'If we need to go all-out, we will': UAW strikes all 3 Detroit automakers at once for the first time ever

UAW members strike outside Ford Michigan Assembly plant in Wayne
Photo credit © Mandi Wright / USA TODAY NETWORK

DETROIT (WWJ) — For the first time in UAW history, the union has begun a strike against all Big Three automakers at the same time.

Rolling out a new “stand-up strike” tactic, President Shawn Fain on Thursday night called on members at three plants to walk off the job as the union could not reach new contracts with Ford, General Motors and Stellantis ahead of the 11:59 Thursday deadline.

The UAW is calling on select facilities, locals or units to “stand up” and go on strike, strategically hitting the automakers in what Fain calls "our generation's defining moment."

“This strategy will keep the companies guessing. It will give our national negotiators maximum leverage and flexibility in bargaining. And if we need to go all-out, we will,” Fain said during a Facebook livestream two hours ahead of the deadline.

"The money is there. The cause is righteous. The world is watching, and the UAW is ready to stand up. This is our defining moment," he said.

Workers at GM’s Wentzville Assembly Plant in Missouri and the Stellantis Toledo Assembly Plant are the other two facilities Fain called on to strike. The locals that are not yet called on to strike will continue working under an expired contract.

Fain said only final assembly and paint workers in Local 900, Region 1 A will go on strike at the Michigan plant, where they make the Bronco and Ranger. Fain joined workers there early Friday morning shortly after the strike began.

Workers walked out of the plant in Wayne, Michigan, and began cheering, chanting and singing as the strike began at midnight.

It is not yet clear how long the workers at each of the three plants will remain on strike or when the UAW might call on more facilities to strike.

The union elected to target the three assembly plants after many experts had anticipated a number of parts facilities or distribution centers to be targeted after Fain's update on Wednesday.

The Ford plant in Wayne makes the Bronco and Ranger, while the Jeep plant in Toledo makes the Wrangler and Gladiator and the GM facility in Missouri makes the midsize pickups Chevy Colorado and GMC Canyon.

Ford released a statement after Fain's remarks at 10 p.m. Thursday, saying a strike could have "wide-ranging consequences" for their business and the economy as a whole.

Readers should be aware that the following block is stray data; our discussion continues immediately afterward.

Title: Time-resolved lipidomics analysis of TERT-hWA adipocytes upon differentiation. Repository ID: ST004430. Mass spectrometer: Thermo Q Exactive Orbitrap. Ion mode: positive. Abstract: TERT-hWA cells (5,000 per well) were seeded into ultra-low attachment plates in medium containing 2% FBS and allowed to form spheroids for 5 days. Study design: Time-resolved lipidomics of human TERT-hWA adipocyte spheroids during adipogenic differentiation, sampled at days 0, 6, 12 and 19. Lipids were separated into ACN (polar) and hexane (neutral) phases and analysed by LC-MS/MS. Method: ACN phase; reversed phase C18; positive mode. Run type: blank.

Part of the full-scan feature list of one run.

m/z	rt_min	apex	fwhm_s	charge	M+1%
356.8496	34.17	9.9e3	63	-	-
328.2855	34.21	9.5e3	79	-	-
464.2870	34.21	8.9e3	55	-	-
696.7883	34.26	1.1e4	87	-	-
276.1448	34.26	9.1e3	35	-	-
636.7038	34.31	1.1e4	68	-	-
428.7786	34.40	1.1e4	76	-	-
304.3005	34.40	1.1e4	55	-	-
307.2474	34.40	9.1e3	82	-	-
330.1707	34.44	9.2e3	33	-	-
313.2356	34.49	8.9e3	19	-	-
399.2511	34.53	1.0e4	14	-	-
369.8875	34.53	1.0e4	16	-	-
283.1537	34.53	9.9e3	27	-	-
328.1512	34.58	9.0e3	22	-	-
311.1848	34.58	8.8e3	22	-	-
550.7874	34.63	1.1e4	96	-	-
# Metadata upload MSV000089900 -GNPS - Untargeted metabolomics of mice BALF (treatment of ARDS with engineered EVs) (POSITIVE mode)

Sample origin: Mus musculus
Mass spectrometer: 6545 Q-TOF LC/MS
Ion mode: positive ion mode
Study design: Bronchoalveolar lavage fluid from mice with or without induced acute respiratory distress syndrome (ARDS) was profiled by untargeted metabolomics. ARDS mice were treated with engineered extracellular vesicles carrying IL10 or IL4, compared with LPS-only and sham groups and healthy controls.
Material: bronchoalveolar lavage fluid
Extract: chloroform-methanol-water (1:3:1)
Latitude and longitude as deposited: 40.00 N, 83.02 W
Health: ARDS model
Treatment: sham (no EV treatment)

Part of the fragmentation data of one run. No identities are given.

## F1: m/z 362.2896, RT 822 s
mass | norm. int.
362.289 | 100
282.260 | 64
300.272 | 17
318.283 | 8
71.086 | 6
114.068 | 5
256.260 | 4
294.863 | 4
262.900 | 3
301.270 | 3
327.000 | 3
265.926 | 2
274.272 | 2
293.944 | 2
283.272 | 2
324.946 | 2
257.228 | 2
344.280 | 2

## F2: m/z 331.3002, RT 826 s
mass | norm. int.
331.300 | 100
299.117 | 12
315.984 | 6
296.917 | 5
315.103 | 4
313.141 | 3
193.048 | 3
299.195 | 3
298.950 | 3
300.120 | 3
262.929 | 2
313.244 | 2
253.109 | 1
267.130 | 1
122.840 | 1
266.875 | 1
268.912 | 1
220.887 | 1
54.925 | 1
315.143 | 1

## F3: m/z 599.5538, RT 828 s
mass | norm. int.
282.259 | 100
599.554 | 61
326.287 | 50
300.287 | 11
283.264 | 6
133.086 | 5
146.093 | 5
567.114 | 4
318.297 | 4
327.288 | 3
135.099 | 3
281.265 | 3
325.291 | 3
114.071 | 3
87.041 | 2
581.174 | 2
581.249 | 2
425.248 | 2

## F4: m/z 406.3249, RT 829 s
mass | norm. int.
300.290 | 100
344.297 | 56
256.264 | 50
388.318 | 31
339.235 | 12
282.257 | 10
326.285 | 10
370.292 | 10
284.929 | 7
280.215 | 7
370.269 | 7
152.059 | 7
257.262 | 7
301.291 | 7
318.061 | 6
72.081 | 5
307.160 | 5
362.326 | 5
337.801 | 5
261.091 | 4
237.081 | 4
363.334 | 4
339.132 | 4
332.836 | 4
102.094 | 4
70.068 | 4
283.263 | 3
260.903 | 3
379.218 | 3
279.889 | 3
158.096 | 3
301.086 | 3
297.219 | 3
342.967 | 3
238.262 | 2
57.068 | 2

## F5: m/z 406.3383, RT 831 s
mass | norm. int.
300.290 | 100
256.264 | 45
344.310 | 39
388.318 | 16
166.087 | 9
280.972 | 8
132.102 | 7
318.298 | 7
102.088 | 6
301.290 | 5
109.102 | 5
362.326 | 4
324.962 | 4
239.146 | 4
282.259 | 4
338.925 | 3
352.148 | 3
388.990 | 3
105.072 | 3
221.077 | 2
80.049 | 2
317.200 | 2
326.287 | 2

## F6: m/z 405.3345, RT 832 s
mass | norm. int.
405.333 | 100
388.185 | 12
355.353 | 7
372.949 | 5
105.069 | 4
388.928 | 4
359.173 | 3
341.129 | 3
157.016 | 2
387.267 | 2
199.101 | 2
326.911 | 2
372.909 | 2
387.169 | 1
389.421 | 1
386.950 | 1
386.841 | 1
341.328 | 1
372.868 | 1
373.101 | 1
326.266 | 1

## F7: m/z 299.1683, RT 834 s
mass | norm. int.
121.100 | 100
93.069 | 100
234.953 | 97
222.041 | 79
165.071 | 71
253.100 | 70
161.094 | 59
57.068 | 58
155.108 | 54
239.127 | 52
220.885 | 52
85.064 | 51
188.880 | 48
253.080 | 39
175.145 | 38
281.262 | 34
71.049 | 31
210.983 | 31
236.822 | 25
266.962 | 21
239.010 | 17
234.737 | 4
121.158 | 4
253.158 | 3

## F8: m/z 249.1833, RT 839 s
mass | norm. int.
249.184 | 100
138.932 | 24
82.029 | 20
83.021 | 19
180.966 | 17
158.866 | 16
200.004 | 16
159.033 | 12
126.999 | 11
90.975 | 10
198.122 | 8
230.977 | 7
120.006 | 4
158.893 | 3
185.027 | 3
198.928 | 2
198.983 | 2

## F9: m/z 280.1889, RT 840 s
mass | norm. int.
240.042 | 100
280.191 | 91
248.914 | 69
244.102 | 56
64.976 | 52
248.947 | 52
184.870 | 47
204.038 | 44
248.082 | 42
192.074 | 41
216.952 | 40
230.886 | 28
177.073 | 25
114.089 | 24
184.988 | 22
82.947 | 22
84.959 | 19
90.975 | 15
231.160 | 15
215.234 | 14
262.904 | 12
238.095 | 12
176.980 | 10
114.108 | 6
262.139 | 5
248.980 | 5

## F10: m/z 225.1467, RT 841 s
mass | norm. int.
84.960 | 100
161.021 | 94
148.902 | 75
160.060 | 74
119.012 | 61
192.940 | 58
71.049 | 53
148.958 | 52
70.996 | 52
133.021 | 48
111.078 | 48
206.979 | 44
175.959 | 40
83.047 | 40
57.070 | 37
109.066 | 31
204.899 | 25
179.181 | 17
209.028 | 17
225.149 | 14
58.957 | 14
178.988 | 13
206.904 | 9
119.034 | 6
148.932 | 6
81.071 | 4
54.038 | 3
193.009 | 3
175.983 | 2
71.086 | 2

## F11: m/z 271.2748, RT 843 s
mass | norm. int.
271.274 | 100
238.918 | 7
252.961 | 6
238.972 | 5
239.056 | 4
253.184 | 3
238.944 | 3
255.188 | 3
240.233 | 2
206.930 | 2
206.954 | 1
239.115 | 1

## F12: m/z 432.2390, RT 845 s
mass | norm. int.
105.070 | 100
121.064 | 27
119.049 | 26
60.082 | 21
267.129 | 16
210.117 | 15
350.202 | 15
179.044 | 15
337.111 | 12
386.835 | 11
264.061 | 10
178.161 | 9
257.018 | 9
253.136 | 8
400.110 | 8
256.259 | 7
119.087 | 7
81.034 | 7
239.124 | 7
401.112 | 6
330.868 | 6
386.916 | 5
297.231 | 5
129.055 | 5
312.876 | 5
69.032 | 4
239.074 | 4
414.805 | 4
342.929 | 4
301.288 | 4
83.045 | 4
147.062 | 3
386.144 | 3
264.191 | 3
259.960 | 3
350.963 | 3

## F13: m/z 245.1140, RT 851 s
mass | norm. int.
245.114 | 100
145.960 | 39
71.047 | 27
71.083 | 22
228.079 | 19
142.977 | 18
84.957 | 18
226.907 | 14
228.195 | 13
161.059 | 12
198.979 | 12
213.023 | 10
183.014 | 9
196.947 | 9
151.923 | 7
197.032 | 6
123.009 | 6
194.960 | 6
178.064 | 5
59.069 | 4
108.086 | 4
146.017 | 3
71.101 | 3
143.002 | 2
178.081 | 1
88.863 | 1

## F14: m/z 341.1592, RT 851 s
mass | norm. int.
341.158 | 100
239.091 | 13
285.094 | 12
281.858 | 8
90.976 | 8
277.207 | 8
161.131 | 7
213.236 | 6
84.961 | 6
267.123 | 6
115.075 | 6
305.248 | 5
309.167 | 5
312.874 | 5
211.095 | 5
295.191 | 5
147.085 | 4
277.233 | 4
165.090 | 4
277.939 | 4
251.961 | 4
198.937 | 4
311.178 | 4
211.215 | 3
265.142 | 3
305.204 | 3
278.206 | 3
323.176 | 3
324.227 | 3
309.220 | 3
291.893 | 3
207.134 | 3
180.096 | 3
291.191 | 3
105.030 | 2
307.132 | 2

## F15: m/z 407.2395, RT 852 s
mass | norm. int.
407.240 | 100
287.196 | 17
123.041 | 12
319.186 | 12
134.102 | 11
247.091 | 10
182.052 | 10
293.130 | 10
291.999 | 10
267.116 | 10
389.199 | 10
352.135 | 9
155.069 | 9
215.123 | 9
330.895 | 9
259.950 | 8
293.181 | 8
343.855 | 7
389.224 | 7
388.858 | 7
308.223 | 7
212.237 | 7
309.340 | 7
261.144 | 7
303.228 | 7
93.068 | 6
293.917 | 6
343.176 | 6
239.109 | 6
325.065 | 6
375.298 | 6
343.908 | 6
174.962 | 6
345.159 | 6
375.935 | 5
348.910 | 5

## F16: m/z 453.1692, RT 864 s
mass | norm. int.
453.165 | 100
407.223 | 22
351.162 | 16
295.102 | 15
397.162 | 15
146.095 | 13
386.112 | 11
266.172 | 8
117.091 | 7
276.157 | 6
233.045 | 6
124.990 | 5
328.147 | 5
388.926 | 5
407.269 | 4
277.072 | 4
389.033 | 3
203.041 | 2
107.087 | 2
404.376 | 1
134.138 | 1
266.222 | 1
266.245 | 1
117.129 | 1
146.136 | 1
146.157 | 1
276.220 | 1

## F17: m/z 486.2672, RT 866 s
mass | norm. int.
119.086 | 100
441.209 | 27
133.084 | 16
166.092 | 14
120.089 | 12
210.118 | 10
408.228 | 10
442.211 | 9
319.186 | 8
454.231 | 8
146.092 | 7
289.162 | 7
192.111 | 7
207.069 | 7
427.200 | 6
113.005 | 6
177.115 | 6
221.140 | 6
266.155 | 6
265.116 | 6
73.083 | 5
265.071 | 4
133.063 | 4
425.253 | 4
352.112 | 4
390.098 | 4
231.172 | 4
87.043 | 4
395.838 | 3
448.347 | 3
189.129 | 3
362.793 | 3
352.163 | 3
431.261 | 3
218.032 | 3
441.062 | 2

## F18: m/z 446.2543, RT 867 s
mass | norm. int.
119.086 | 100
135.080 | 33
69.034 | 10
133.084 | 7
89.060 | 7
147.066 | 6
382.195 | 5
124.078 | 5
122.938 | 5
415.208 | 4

Stellantis officials, meanwhile, said they are "extremely disappointed by the UAW leadership's refusal to engage in a responsible manner to reach a fair agreement in the best interest of our employees, their families and our customers."

"We immediately put the Company in contingency mode and will take all the appropriate structural decisions to protect our North American operations and the Company," a Stellantis statement said.

The UAW and automakers are at odds over a number of issues, but front of mind for the union workers is a significant boost in wages. The UAW has been requesting a 40% increase in wages over the next four years, but the companies have not come close to offering that much.

As of Wednesday, Ford had offered a 20% increase, Fain said in a Facebook live update to members, while GM was at 18% and Stellantis at 17.5%. GM reportedly raised that offer to 20% on Thursday afternoon as negotiations continued with the clock winding down.

But Fain said Thursday the union remains committed to getting a deal they have been fighting for.

"We've been working hard trying to reach a deal for economic and social justice for our members. We have been firm," he said.

The union has also been seeking an end to the two-tiered wage system, as well as improvements to job security, pensions and other benefits.

While the UAW believes wages have fallen behind the rising cost of living and automakers are making record profits – reportedly around $250 billion combined between the Detroit Three over the last decade – the companies say they need to remain competitive and keep wages affordable as the industry makes a shift to electric vehicles.

A Ford source told WWJ AutoBeat Reporter earlier on Thursday they remained “hopeful” a strike could be averted, though there was “none of the last-minute back-and-forth that you would expect at a time like this.”

Carmakers have been making preparations to deal with the UAW’s strike, with their priorities being keeping parts flowing to dealers across the country and making sure plants outside the U.S. can keep running, according to Gilbert.

LMC Automotive Analyst Jeff Schuster told WWJ earlier Thursday while a strike against a big assembly plant would be “dramatic,” striking specific parts plants could have a ripple effect, as was the plan laid out on Wednesday.

“It makes a lot of sense from the UAW side because you could have a lot of impact on a large number of assembly plants by striking strategic plants, you know, transmissions or engines,” Schuster said.

A prolonged strike could affect not only the nearly 150,000 UAW members at plants and distribution centers across the country, but other auto-related industries.

Featured Image Photo Credit: © Mandi Wright / USA TODAY NETWORK